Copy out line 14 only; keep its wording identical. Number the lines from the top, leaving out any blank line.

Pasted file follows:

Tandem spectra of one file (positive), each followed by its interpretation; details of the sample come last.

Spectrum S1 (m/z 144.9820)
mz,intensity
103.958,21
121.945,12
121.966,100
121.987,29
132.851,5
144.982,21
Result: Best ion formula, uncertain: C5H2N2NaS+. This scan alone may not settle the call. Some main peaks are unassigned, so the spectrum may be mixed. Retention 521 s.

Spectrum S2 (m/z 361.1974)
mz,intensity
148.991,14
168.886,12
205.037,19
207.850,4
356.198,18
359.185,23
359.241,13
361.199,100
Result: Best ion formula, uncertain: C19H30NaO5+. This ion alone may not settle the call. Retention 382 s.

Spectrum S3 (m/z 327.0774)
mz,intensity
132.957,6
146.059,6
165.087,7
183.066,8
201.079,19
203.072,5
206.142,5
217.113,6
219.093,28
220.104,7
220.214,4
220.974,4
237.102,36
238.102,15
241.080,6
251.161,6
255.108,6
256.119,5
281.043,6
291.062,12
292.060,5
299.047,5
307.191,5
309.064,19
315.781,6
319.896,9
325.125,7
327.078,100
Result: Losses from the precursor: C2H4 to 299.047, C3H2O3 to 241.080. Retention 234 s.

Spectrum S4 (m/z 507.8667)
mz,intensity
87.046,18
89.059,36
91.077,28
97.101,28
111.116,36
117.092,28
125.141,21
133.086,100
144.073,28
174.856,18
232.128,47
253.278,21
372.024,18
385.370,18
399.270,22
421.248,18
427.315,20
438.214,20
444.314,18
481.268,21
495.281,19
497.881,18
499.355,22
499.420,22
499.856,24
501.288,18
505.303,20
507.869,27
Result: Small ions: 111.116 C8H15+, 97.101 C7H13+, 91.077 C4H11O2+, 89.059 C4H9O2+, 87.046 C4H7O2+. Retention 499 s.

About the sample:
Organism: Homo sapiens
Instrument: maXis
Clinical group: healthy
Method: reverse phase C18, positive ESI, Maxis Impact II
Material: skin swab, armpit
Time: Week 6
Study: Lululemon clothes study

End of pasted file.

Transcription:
168.886,12